From the moment we are born, the words spoken over us begin to mold our identity, for better or for worse. Relatives, teachers, and peers comment on our appearance, our character, and our personality. As we grow, these words build an image of who we are, or more accurately, who we think we are or should be.
The reality that words have the power to identify and shape us first struck me while I was researching more effective ways to reach people in my generation. As I brainstormed, I realized that the first step to reach and serve my peers was to gain a better understanding of how they see themselves.
So I posted this question on my Facebook page: “If you could describe the young adult generation today in one word, what would it be?” The majority of the answers that came in were: Lost. Unhappy. Searching. Hungry. Distracted. Lazy. Broken. Lacking. Entitled. Disillusioned.
It broke my heart to see that many of these disheartening responses were from my peers. These words expressed what they believed to be true about themselves—which was so much less than what they are called to be! As I read through the comments, I remembered some passages in the Bible that declare the opposite of the negative words people had written.
For example, 1 Peter 2:9 uses words like chosen, royal, and holy to describe who we are. Note what this verse does not say—that we are lost, lazy, entitled, or broken. In other words, we are called to fulfill God’s plans and live up to his expectations, not the world’s.
“But you are God’s chosen treasure—priests who are kings, a spiritual “nation” set apart as God’s devoted ones. He called you out of darkness to experience his marvelous light, and now he claims you as his very own. He did this so that you would broadcast his glorious wonders throughout the world.”1 Peter 2:9 TPT
The reality about labels is that they’re limiting. They speak to who we are now, limiting us to what has already happened. That is the tendency of the world and society around us—to define us based on our past or present. A calling, on the other hand, speaks to the future, to whom God has created us to be and what he plans for us to do. It goes beyond the trauma or pain we have been through, the mistakes we have committed, and the circumstances we are in right now. The tendency of the world is to limit us to what they can see in the natural, whereas God speaks to the eternity within our hearts and calls it forth. He speaks to the potential that we have found in him, not to who we have been. Therefore, our identity is not found in labels from this world; it’s found in the calling that we have from God.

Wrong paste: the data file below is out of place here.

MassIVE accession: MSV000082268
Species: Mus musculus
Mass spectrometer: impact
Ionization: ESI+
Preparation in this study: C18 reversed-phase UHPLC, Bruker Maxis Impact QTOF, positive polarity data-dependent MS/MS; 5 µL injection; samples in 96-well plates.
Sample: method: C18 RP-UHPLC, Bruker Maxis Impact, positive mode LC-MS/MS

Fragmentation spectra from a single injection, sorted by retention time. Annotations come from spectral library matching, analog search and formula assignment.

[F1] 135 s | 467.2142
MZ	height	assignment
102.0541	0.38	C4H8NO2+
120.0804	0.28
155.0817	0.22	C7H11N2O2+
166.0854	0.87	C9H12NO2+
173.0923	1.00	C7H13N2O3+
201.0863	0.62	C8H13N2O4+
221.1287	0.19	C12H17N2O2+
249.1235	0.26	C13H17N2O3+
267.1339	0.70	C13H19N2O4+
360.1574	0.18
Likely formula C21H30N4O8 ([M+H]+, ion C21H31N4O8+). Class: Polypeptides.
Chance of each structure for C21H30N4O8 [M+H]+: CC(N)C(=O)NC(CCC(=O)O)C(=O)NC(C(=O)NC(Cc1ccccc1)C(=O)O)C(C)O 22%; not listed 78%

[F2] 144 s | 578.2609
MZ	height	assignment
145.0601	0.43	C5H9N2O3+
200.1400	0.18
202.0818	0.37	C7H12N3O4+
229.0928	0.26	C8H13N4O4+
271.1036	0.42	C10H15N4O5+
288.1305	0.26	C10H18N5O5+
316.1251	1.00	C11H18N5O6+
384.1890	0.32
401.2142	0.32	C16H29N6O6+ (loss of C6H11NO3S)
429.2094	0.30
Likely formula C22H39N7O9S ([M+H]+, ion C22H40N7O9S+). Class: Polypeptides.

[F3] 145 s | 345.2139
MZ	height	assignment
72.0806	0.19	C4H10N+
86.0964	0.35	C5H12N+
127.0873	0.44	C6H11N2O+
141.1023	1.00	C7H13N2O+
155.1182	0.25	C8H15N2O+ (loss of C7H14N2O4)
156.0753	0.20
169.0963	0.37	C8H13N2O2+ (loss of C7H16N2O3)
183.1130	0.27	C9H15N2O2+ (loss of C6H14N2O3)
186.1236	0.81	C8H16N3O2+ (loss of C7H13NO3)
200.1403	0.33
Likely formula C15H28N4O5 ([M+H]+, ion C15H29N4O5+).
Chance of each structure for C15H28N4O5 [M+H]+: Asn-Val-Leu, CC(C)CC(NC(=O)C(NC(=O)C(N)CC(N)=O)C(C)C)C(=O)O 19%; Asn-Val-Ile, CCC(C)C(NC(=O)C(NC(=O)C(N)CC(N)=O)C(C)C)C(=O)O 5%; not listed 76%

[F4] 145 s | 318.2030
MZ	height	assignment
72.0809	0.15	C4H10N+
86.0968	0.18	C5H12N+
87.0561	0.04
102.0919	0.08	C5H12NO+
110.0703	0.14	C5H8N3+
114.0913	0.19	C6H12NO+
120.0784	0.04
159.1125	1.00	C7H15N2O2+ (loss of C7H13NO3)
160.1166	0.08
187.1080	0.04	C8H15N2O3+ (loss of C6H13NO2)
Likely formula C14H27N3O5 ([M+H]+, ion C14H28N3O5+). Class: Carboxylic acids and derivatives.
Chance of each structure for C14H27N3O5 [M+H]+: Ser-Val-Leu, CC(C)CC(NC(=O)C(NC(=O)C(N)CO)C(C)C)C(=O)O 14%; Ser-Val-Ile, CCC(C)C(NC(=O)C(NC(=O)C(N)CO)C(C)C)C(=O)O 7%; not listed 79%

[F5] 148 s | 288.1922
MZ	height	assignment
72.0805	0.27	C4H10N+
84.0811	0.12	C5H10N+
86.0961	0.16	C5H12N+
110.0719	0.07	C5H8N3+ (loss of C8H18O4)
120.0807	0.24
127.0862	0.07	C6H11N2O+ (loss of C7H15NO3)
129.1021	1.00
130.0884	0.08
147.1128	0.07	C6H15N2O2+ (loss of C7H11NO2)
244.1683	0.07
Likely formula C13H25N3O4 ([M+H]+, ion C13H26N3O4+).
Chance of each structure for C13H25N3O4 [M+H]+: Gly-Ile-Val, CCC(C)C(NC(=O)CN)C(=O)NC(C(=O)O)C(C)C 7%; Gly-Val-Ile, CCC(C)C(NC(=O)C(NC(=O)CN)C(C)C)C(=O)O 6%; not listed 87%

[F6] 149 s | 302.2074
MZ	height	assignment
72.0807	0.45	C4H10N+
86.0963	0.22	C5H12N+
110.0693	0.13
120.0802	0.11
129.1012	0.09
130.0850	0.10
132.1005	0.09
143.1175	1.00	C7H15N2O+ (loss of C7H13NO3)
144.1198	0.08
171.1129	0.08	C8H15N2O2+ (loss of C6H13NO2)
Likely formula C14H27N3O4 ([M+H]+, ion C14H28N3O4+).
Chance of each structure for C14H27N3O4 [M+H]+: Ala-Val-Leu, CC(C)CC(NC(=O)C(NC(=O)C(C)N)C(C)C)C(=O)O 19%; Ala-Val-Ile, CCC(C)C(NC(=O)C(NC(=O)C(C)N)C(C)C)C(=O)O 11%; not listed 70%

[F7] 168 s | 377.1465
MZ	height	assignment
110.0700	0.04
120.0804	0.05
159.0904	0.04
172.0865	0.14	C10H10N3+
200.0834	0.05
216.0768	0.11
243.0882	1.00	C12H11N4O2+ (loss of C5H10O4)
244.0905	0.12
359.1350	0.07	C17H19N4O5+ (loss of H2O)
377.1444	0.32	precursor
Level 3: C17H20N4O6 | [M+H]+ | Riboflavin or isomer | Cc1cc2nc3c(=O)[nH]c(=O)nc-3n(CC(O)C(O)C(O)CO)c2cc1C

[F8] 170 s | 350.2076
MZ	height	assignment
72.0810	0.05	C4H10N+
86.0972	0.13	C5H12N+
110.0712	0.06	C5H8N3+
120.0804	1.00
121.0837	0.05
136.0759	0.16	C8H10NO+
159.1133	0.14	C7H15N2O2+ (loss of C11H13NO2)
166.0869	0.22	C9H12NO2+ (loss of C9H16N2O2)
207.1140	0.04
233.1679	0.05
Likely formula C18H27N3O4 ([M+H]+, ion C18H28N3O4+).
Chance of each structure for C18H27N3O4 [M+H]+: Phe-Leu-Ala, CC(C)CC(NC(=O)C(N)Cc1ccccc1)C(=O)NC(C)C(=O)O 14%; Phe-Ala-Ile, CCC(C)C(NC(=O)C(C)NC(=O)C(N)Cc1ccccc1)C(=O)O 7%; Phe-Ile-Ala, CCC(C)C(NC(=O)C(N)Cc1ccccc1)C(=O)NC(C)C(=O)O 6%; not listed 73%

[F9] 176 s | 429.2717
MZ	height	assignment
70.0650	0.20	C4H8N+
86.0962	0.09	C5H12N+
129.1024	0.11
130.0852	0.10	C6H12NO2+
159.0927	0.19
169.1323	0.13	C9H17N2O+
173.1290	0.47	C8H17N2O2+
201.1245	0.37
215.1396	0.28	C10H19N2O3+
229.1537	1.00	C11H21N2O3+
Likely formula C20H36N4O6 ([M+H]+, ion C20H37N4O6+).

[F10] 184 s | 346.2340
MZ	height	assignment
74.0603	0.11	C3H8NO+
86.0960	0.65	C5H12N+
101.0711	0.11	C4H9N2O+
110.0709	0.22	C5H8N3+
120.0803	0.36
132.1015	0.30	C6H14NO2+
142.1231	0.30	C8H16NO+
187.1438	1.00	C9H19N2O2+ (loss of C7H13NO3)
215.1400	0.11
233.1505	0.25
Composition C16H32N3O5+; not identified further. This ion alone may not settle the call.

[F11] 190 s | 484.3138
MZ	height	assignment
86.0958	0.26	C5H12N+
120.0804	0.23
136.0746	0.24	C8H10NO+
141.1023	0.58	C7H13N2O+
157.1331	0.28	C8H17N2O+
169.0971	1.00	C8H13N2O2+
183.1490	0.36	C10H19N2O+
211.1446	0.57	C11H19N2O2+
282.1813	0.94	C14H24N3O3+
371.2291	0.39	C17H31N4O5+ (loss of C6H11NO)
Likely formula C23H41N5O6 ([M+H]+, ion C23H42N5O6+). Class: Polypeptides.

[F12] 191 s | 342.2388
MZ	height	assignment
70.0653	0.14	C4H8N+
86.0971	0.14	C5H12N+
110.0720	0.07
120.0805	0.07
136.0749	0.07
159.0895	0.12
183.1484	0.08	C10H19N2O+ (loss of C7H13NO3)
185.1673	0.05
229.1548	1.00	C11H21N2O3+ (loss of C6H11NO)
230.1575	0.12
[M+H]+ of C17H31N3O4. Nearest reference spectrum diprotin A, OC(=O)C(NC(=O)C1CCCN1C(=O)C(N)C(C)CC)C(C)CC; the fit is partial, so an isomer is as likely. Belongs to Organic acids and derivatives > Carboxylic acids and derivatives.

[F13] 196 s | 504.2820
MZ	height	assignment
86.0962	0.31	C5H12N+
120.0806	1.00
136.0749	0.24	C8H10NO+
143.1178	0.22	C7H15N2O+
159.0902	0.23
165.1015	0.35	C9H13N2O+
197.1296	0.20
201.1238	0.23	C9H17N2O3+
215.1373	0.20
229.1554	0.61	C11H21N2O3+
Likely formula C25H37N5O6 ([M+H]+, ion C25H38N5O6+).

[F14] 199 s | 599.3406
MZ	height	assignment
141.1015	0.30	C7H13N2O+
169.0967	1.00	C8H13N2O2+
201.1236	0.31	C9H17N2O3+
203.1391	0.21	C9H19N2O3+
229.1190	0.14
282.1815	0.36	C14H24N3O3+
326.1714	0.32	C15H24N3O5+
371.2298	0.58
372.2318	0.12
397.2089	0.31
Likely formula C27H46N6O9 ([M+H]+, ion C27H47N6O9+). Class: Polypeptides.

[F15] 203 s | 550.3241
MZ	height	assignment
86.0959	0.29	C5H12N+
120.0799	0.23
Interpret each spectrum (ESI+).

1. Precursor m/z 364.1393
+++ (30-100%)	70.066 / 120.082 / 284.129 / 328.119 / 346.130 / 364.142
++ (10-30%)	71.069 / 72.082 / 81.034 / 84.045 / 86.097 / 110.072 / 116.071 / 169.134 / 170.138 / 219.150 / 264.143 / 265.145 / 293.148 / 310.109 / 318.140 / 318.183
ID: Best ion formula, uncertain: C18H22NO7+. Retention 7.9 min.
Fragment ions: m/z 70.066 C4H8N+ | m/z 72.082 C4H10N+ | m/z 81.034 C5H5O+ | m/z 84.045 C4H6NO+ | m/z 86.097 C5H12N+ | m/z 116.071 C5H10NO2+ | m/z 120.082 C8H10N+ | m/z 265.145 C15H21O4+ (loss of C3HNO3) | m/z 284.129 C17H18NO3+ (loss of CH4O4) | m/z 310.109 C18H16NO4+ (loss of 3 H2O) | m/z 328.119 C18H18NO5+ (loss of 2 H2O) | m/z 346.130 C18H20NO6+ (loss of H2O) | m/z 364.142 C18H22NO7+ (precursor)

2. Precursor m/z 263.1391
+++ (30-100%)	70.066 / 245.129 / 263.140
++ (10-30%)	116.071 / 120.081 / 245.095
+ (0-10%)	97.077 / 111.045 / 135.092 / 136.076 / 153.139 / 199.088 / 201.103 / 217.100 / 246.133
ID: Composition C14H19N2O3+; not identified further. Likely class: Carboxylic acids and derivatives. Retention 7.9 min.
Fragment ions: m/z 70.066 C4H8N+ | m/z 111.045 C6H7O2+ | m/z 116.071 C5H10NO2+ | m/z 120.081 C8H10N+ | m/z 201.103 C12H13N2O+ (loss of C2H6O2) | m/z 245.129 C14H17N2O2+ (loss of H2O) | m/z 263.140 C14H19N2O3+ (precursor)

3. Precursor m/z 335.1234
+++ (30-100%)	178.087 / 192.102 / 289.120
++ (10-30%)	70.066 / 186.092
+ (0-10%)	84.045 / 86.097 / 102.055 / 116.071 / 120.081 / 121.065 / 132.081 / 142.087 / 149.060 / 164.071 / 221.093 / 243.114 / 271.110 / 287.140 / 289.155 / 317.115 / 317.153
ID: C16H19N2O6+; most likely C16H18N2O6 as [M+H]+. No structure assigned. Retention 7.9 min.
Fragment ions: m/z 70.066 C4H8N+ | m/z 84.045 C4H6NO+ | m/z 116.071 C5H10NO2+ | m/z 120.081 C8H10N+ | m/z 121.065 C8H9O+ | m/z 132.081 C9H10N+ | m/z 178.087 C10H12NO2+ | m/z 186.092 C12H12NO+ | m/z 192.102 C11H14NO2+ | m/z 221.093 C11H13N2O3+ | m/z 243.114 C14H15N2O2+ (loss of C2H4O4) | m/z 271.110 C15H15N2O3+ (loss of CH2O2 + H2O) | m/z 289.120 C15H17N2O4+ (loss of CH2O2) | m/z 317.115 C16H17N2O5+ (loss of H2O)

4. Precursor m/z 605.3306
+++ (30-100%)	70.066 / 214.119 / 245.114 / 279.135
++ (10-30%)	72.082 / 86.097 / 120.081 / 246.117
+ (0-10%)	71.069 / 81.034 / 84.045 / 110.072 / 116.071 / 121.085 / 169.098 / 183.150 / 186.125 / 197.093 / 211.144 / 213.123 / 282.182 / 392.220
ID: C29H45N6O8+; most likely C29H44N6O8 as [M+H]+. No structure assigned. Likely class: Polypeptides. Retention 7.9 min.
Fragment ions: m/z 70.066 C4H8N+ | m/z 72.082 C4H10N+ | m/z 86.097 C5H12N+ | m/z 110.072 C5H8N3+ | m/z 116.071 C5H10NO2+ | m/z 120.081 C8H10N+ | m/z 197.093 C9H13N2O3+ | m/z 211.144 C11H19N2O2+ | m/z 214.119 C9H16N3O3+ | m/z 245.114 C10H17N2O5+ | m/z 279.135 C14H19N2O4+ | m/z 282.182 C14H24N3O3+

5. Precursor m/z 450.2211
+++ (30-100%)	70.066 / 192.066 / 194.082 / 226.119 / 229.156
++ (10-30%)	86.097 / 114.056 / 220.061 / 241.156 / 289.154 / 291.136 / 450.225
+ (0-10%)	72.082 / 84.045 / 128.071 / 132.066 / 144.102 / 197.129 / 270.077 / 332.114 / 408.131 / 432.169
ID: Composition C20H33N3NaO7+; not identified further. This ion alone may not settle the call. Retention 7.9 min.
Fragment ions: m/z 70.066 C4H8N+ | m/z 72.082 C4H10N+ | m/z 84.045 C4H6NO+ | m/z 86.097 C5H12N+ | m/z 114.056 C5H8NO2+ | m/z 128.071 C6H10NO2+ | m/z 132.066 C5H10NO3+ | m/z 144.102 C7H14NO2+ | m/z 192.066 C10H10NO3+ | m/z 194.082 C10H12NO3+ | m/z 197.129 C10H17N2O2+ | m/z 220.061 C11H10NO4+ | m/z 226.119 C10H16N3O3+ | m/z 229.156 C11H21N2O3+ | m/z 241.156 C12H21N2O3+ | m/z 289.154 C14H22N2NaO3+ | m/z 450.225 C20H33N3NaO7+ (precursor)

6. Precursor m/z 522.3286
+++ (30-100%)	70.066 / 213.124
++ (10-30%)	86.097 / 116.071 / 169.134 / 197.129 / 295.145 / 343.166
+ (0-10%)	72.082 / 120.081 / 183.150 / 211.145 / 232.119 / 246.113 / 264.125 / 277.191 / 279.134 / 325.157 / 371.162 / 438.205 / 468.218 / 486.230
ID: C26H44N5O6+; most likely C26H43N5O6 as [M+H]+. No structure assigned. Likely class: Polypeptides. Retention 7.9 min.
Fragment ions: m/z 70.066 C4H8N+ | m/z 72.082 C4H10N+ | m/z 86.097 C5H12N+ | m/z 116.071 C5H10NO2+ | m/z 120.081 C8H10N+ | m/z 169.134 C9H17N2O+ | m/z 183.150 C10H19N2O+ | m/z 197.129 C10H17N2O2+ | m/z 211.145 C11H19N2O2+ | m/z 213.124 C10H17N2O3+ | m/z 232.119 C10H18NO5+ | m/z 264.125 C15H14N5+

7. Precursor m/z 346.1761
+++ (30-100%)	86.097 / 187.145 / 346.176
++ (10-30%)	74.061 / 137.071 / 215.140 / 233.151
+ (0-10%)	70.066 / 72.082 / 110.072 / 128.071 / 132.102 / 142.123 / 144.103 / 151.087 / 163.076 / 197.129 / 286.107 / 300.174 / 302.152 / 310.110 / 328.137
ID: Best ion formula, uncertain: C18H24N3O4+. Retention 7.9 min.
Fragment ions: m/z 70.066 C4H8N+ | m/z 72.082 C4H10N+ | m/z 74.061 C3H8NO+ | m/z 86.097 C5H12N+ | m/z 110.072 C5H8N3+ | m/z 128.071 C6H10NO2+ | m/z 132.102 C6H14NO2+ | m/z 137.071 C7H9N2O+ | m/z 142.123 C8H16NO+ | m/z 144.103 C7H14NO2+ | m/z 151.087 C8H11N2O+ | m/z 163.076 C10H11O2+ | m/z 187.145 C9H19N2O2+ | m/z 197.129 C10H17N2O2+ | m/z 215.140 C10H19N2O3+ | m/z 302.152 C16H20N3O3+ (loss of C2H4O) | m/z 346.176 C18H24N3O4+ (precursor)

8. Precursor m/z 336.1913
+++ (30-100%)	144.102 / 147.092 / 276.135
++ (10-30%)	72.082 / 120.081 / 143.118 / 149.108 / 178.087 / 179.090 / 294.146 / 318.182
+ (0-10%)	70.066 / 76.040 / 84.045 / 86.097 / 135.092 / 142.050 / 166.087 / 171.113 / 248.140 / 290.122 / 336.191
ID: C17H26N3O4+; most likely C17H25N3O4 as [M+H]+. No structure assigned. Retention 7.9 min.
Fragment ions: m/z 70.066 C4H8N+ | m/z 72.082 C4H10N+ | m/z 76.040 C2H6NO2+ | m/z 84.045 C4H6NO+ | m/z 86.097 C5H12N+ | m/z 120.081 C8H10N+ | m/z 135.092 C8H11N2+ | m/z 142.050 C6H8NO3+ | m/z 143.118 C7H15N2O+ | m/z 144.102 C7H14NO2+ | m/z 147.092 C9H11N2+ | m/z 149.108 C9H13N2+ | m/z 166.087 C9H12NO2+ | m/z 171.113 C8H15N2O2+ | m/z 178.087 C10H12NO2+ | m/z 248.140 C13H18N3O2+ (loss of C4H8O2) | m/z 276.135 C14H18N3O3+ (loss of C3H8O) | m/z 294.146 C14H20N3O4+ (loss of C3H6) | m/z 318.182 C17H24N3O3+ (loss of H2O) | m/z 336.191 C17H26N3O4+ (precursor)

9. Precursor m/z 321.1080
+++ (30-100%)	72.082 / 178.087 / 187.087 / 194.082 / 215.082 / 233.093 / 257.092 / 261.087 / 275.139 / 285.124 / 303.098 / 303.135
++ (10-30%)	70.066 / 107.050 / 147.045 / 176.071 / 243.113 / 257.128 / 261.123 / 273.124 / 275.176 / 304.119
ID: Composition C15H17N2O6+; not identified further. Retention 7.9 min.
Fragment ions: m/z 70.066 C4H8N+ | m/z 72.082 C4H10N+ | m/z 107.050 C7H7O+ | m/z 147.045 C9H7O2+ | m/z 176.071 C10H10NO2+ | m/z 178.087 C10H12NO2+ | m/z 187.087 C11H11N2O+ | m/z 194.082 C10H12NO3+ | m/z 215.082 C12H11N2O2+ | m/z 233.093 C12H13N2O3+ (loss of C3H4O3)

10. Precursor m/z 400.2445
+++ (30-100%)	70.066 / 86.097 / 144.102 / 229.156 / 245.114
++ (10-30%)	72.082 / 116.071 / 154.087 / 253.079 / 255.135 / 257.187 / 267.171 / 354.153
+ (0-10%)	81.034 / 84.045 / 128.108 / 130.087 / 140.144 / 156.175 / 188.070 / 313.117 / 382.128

In the gospel of Matthew we find the story of Jesus being tempted in the wilderness. The enemy comes to tempt him, but first, before he tempts, he attacks Jesus’ identity. He poses the question, “How can you possibly be the Son of God?” (Matthew 4:3 TPT). If the devil can cause us to question our identity, then he can get us to compromise and succumb to temptation—behaving out of character.
When Jesus’ identity was called into question, he didn’t react out of a place of insecurity. He didn’t show some cheap display of his power to prove who he was. He simply spoke Scripture back to the enemy. You have to understand, the enemy knew exactly who Jesus was; he had been with Christ in heaven before the foundation of the world. What he was trying to do was get Jesus’ focus off of his mission and onto himself.
When people attempted to put labels on Jesus, they had no place to stick. Jesus knew what Scripture had spoken and didn’t stray away from it. Unfortunately, I’ve seen our generation stray from this approach. We are a generation with the most information but yet, I hate to say, the least amount of transformation. We know what the most recent podcast or message says about us or what the well-known pastor recently posted on Instagram, but I’m afraid we’ve exchanged that knowledge for the information where you find true transformation—God’s Word.
This is why worldly labels are able to take root in our hearts: When we hear people saying things about us, such as that we are broken or entitled, we begin to believe them. We’re unaware of what Scripture says over us. We don’t know how to use the Word to combat the enemy. This is like going into battle with a sword but not knowing how to use it or without the strength to lift it.
I believe this generation is called to transform this world, but in order for us to step into this calling, we have to shake off the false labels that have been placed on us. I admit, there were far too many times that I reacted to things in 2020, rather than responding in alignment with my true identity. At certain times, I felt like a ship at sea caught in a violent storm. We don’t know what all 2021 will bring, but what I do know is what we can build our foundation on that will weather any storm: the Word of God.
Here’s the bottom line: Our callings trump labels every time. Labels shrink our world; callings enlarge our world. Labels disqualify and limit us; callings qualify and release us. Labels are temporary; callings are eternal. When the storms of life hit, we can be a generation that stands out from the world and truly is a light for people around us.
In my book, Redefined: Confronting the Labels That Limit Us, I try to show you how to use the Word of God to combat the labels placed on us from this world. I want so much more for this generation, my generation, and I know we are capable of it—but it’s time we get back to the Word of God and all its transformative power to redefine us and the world around us!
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